Looking back upon Finnish indie developer Housemarque’s titles, it’s clear that the studio always held designer Eugene Jarvis in high regard. After all, their hit PlayStation 4 launch title Resogun was practically an HD version of Defender. That’s why it’s so cool to see the developer actually collaborate with the legendary game designer on Nex Machina, a twin-stick shooter in the vein of Jarvis’ Robotron: 2084 and Smash TV.
Like classic twin-stick shooters, the core action in Nex Machina is as simple as pointing the right stick at enemies. That’ll send an endless barrage of bullets at the colorful baddies that pop into the world, and there’s no ammo management to worry about here. It manages to separate itself from its arcade counterparts thanks to some additional depth, which is found via a dash move, an upgrade system that makes the player more powerful over time, and powerful sub-weapons that have a cooldown between uses.
Since Eugene Jarvis is a consultant on the game, it’s no surprise that a lot of his influence shines during the fast-paced action. Every world is made up of tiny levels, and within those players will be tasked with saving humans a la Robotron. This’ll net players extra points that are invaluable to the high score grind, and help add even more depth to the action. Those trying to save all the humans will have to carefully watch the remaining enemies, as they’ll be automatically transported to the next area if they kill every foe. It all comes together to create an incredibly fulfilling core gameplay loop that kept me constantly engaged. This is Housemarque’s best playing game to date, which is saying a lot.
There main way to experience Nex Machina‘s content is by playing the arcade mode. This’ll unlock the game’s six worlds for other modes, and offers the ultimate high score chasing experience for players. The action is always challenging in the game (its title translates to “death machine” after all) thanks to the dozens of enemies that are usually on-screen, but there are several difficulty options to choose from. These range from having unlimited continues (the regular difficulty gives the player 99) and higher difficulties will not only cut down on the number of lives a player has, but will also make the enemies move faster and fire bullets after dying. There’s plenty of reason to keep replaying the game’s arcade mode after the first time it’s completed.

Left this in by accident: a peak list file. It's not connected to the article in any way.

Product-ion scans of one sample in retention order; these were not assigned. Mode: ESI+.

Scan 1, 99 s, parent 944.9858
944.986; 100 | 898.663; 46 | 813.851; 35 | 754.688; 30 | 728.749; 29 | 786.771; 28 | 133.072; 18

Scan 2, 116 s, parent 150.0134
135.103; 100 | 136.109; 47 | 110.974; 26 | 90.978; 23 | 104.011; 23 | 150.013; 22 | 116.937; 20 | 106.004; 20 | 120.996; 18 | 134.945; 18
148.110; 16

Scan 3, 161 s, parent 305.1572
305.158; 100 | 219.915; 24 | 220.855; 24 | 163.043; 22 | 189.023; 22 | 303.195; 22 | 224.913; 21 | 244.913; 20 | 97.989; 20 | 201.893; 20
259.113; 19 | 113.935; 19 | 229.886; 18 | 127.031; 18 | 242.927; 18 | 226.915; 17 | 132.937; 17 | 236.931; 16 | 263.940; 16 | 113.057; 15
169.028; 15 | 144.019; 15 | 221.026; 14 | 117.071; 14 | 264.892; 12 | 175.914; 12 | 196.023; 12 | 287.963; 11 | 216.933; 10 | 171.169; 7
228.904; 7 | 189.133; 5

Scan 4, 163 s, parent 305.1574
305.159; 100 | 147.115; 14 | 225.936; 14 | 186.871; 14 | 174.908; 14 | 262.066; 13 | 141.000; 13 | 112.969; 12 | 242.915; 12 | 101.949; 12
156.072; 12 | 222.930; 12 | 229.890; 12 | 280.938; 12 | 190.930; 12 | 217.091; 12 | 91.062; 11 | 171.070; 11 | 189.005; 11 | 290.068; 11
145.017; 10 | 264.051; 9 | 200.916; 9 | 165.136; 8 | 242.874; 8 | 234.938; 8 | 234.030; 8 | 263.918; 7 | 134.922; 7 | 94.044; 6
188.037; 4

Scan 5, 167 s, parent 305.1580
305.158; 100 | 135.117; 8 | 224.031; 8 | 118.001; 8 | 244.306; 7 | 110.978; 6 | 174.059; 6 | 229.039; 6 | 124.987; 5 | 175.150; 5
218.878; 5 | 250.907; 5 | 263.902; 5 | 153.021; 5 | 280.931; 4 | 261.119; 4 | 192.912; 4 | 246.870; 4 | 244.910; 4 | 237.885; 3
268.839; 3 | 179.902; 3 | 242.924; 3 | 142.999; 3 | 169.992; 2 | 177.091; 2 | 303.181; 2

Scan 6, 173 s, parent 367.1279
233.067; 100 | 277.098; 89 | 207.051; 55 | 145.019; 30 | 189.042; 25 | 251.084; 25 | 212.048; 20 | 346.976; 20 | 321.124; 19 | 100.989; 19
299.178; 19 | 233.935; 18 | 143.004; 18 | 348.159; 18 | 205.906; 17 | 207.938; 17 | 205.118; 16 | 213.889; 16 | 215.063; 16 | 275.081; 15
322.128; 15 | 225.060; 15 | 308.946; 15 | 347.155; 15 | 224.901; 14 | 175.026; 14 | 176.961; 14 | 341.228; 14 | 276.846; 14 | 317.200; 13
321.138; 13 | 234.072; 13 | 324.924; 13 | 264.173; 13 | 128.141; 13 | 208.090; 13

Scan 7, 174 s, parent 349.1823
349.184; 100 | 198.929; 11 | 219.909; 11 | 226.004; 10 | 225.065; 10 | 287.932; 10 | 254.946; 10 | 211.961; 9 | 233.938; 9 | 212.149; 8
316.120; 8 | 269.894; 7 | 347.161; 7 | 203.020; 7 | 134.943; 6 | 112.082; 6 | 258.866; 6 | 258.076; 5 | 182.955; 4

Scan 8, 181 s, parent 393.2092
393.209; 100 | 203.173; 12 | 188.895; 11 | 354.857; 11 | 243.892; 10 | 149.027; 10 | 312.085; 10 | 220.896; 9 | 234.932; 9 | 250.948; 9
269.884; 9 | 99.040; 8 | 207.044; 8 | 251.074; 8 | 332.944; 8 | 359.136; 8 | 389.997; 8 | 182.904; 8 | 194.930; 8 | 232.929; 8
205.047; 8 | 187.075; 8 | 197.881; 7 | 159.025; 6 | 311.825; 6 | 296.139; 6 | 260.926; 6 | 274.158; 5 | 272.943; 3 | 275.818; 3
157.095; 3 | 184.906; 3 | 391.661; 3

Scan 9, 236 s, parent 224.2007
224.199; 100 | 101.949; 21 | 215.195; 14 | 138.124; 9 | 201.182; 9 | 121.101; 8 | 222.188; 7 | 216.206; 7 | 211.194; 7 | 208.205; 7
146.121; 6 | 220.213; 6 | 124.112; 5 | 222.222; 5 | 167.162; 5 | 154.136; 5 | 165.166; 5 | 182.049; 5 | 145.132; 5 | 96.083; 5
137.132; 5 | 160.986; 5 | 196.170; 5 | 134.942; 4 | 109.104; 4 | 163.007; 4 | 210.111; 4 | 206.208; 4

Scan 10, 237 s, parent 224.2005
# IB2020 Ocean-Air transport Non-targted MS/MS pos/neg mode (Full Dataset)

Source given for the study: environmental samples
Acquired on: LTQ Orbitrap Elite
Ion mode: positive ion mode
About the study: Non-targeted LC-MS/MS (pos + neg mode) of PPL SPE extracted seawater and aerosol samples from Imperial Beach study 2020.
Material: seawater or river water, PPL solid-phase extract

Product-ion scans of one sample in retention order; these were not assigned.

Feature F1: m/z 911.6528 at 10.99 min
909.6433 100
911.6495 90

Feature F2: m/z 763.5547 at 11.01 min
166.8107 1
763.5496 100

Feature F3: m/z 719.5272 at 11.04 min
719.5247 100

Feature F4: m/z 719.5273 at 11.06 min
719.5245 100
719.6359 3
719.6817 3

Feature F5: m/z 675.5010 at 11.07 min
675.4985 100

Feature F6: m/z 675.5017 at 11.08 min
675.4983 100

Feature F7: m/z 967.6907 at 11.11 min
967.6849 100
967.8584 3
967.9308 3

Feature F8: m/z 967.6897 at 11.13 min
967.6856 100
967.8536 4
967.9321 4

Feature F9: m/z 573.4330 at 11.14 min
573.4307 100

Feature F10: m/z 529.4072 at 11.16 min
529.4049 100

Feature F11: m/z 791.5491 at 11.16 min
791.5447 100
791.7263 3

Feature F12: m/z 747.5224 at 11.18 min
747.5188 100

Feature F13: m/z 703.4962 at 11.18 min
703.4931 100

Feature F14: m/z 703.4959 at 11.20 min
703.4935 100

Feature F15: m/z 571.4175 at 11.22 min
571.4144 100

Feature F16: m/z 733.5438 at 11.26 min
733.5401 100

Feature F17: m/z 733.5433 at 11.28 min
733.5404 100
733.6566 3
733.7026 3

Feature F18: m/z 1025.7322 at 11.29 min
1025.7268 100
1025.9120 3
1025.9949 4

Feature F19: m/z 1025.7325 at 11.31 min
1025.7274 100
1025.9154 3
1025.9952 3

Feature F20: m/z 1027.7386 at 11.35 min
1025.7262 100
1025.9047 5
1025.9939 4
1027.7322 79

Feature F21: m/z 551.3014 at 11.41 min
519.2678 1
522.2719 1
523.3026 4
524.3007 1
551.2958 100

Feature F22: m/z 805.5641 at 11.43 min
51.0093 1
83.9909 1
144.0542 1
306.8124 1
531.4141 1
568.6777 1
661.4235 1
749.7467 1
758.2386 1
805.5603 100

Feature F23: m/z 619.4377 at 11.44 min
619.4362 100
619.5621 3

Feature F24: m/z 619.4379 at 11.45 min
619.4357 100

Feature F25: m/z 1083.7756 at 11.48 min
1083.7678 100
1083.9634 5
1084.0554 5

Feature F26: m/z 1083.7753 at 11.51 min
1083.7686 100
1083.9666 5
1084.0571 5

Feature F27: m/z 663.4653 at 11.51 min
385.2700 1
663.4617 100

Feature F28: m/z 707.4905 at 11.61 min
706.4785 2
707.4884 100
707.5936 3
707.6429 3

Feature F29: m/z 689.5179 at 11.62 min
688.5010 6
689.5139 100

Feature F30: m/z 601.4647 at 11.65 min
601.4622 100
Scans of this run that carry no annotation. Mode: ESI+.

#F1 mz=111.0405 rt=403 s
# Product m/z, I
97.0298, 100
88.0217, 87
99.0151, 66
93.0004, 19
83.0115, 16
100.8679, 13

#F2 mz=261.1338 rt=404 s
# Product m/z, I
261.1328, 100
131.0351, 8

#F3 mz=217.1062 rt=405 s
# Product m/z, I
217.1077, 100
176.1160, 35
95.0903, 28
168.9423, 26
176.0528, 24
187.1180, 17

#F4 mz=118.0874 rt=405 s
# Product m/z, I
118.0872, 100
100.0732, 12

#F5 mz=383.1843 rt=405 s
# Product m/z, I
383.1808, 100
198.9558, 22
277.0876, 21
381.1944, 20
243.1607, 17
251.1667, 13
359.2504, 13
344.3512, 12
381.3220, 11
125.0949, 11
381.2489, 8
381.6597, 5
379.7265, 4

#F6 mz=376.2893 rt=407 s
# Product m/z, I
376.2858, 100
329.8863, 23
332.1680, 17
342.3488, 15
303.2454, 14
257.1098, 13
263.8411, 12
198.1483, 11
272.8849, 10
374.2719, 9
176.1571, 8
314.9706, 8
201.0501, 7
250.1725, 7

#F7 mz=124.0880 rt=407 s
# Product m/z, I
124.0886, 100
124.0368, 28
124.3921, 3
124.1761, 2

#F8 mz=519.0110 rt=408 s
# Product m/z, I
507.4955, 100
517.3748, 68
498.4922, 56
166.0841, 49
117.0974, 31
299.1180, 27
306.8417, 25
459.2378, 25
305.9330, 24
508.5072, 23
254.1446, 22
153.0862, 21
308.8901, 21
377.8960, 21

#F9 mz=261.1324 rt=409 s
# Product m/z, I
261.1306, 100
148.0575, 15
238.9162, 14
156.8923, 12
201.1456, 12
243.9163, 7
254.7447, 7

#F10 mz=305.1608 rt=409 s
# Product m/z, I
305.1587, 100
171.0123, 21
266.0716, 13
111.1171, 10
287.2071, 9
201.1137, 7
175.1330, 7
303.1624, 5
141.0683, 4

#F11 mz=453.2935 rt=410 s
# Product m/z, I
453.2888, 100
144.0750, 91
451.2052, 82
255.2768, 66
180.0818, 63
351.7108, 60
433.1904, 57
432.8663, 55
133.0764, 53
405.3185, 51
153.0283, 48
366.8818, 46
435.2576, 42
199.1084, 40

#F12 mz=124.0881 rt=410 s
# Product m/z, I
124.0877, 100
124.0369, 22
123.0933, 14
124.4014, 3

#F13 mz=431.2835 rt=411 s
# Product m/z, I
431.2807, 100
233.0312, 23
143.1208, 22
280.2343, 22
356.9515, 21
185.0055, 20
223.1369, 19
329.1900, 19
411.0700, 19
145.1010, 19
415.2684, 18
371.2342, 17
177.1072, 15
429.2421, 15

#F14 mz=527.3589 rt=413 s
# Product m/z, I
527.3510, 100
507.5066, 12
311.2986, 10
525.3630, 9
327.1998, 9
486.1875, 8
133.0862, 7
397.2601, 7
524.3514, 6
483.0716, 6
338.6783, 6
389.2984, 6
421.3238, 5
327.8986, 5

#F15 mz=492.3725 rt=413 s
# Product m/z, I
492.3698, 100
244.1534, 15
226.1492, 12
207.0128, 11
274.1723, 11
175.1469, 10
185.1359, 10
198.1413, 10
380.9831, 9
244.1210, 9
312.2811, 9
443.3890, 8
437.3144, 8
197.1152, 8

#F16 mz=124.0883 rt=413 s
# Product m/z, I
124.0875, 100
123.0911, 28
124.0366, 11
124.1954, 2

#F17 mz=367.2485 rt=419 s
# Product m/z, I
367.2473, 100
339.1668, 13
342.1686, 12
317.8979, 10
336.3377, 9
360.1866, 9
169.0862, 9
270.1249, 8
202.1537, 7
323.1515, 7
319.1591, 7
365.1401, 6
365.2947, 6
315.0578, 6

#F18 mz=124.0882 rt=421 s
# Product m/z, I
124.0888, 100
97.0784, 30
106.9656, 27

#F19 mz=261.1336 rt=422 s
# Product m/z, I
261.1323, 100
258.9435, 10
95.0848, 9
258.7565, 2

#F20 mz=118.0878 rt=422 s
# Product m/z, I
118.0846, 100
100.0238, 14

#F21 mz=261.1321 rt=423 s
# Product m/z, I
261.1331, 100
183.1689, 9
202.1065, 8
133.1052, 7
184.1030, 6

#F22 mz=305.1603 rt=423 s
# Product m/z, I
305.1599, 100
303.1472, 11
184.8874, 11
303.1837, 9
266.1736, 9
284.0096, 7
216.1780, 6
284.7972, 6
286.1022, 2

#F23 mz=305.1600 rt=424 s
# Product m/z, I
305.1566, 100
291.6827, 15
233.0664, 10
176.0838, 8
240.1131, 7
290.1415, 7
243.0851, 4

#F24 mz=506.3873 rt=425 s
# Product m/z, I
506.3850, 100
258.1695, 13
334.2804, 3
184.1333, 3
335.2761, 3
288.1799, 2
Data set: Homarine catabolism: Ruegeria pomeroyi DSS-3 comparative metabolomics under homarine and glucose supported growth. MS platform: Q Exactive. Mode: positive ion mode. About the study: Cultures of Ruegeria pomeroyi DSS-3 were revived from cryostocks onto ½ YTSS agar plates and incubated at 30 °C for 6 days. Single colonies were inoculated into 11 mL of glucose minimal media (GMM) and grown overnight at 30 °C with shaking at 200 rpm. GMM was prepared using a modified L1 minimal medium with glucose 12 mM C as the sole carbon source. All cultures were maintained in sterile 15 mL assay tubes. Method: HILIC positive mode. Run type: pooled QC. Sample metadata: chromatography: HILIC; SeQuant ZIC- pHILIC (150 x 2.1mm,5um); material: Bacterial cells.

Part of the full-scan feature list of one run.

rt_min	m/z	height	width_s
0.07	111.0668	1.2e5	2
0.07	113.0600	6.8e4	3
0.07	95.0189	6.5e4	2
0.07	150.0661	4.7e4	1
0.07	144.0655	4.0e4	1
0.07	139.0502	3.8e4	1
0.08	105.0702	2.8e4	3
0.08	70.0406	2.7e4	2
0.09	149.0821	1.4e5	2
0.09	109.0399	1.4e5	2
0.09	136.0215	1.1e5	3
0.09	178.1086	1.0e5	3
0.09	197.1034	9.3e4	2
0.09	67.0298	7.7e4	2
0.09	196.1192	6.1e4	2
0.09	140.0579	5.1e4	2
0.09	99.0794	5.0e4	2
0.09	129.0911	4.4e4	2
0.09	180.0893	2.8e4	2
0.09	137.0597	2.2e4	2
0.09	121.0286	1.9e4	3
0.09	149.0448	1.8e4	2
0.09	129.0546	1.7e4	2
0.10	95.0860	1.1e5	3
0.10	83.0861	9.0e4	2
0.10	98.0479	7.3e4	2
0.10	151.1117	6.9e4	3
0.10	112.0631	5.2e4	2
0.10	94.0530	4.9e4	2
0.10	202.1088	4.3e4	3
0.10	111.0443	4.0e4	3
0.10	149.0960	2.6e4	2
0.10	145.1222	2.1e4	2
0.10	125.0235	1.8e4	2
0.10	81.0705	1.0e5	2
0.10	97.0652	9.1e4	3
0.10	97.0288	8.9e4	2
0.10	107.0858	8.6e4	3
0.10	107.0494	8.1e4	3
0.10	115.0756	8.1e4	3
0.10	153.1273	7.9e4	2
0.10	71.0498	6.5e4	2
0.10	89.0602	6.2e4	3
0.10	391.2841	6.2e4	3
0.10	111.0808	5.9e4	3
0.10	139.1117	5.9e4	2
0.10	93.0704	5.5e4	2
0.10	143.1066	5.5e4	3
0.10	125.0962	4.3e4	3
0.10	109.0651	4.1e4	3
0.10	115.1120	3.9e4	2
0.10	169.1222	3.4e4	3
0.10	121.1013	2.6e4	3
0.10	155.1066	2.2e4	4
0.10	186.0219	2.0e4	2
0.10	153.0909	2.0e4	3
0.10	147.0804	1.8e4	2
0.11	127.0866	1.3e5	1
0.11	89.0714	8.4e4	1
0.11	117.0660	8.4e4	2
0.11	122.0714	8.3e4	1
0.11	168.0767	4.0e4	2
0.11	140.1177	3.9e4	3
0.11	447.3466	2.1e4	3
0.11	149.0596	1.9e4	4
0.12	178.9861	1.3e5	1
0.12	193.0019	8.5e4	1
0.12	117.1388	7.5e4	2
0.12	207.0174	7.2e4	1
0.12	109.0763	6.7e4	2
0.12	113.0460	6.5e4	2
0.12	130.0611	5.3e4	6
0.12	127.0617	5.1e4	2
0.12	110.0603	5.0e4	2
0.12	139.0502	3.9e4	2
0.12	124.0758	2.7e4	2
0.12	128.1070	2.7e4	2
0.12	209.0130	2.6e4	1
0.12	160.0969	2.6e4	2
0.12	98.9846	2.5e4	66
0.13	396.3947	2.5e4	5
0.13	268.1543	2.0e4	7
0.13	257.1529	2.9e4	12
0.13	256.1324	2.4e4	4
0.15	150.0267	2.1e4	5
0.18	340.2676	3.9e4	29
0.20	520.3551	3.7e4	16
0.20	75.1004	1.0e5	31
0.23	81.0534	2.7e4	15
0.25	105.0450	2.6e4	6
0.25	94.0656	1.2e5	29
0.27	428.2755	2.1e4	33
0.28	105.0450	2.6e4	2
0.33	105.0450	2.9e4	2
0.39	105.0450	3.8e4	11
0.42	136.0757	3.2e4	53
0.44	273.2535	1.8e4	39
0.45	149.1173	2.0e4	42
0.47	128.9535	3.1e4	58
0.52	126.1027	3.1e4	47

The two other modes are better suited for shorter sessions (as a full playthrough will take over half an hour to complete). Arena is the most fully featured of the two, as it has players earning medals based on their performance, and they can use these trinkets to purchase even more in-game challenges. These are very difficult (such as racking up 500,000 points in a level in under four minutes), and it becomes a pretty long grind to unlock new ones. Finally, there’s a mode where players can just choose to play a world and then try to make the rankings. It’s a bare bones score chase, but it works well inside the game.
I mentioned earlier that levels often feature dozens of enemies chasing the player at once, and this is often paired with bullet hell scenarios later in the game. Players will have to shoot their way through hordes of enemies all while dashing through lasers. It’s an incredibly intense experience, and one that is matched by some of the most impressive visuals on PlayStation 4. The game’s particle effects really popped on my television screen, and I took way too much joy in watching the end of world boss explode after an enthralling encounter. This intensity is further matched by the game’s upbeat soundtrack, which is once again composed by Ari Pulkkinen of Resogun fame.
One of the coolest features that Nex Machina offers up is local cooperative play. This can get pretty tricky at times, as the screen is already chaotic when playing solo, but I had a blast working together with a partner on the lower difficulties. Deaths are shared between two players, and the screen will zoom out whenever they are far apart in order to avoid any split-screen action. It all works very well, although I feel that the higher difficulties would require a lot of cooperation to be played well.
There are some disappointments that come with the co-op mode, though. In a very baffling move, the second player in co-op is colored red. This becomes a major issue since all the enemies are the same color, and it becomes very difficult to spot the second human running around. Hopefully this will get patched, as my inexperienced partner often struggled to find themselves on the screen. It’s also worth mentioning that there’s no online play, although their decision to not include it makes sense when you consider how any lag would automatically ruin a match.
As someone who spent way too many quarters as a kid trying to top the high scores of others, I’m glad I don’t have to constantly put money into Nex Machina. Eugene Jarvis and Housemarque have come together to create one of the best playing twin-stick shooters ever made. While I do wish there was more content (I can only hope this gets the same amount of support as Resogun did) , there are enough difficulties that I’ll still be learning the intricacies for several months to come.
Review code for Nex Machina provided by the publisher. Reviewed on PS4 Pro. For more information on scoring, please read our Review Policy here.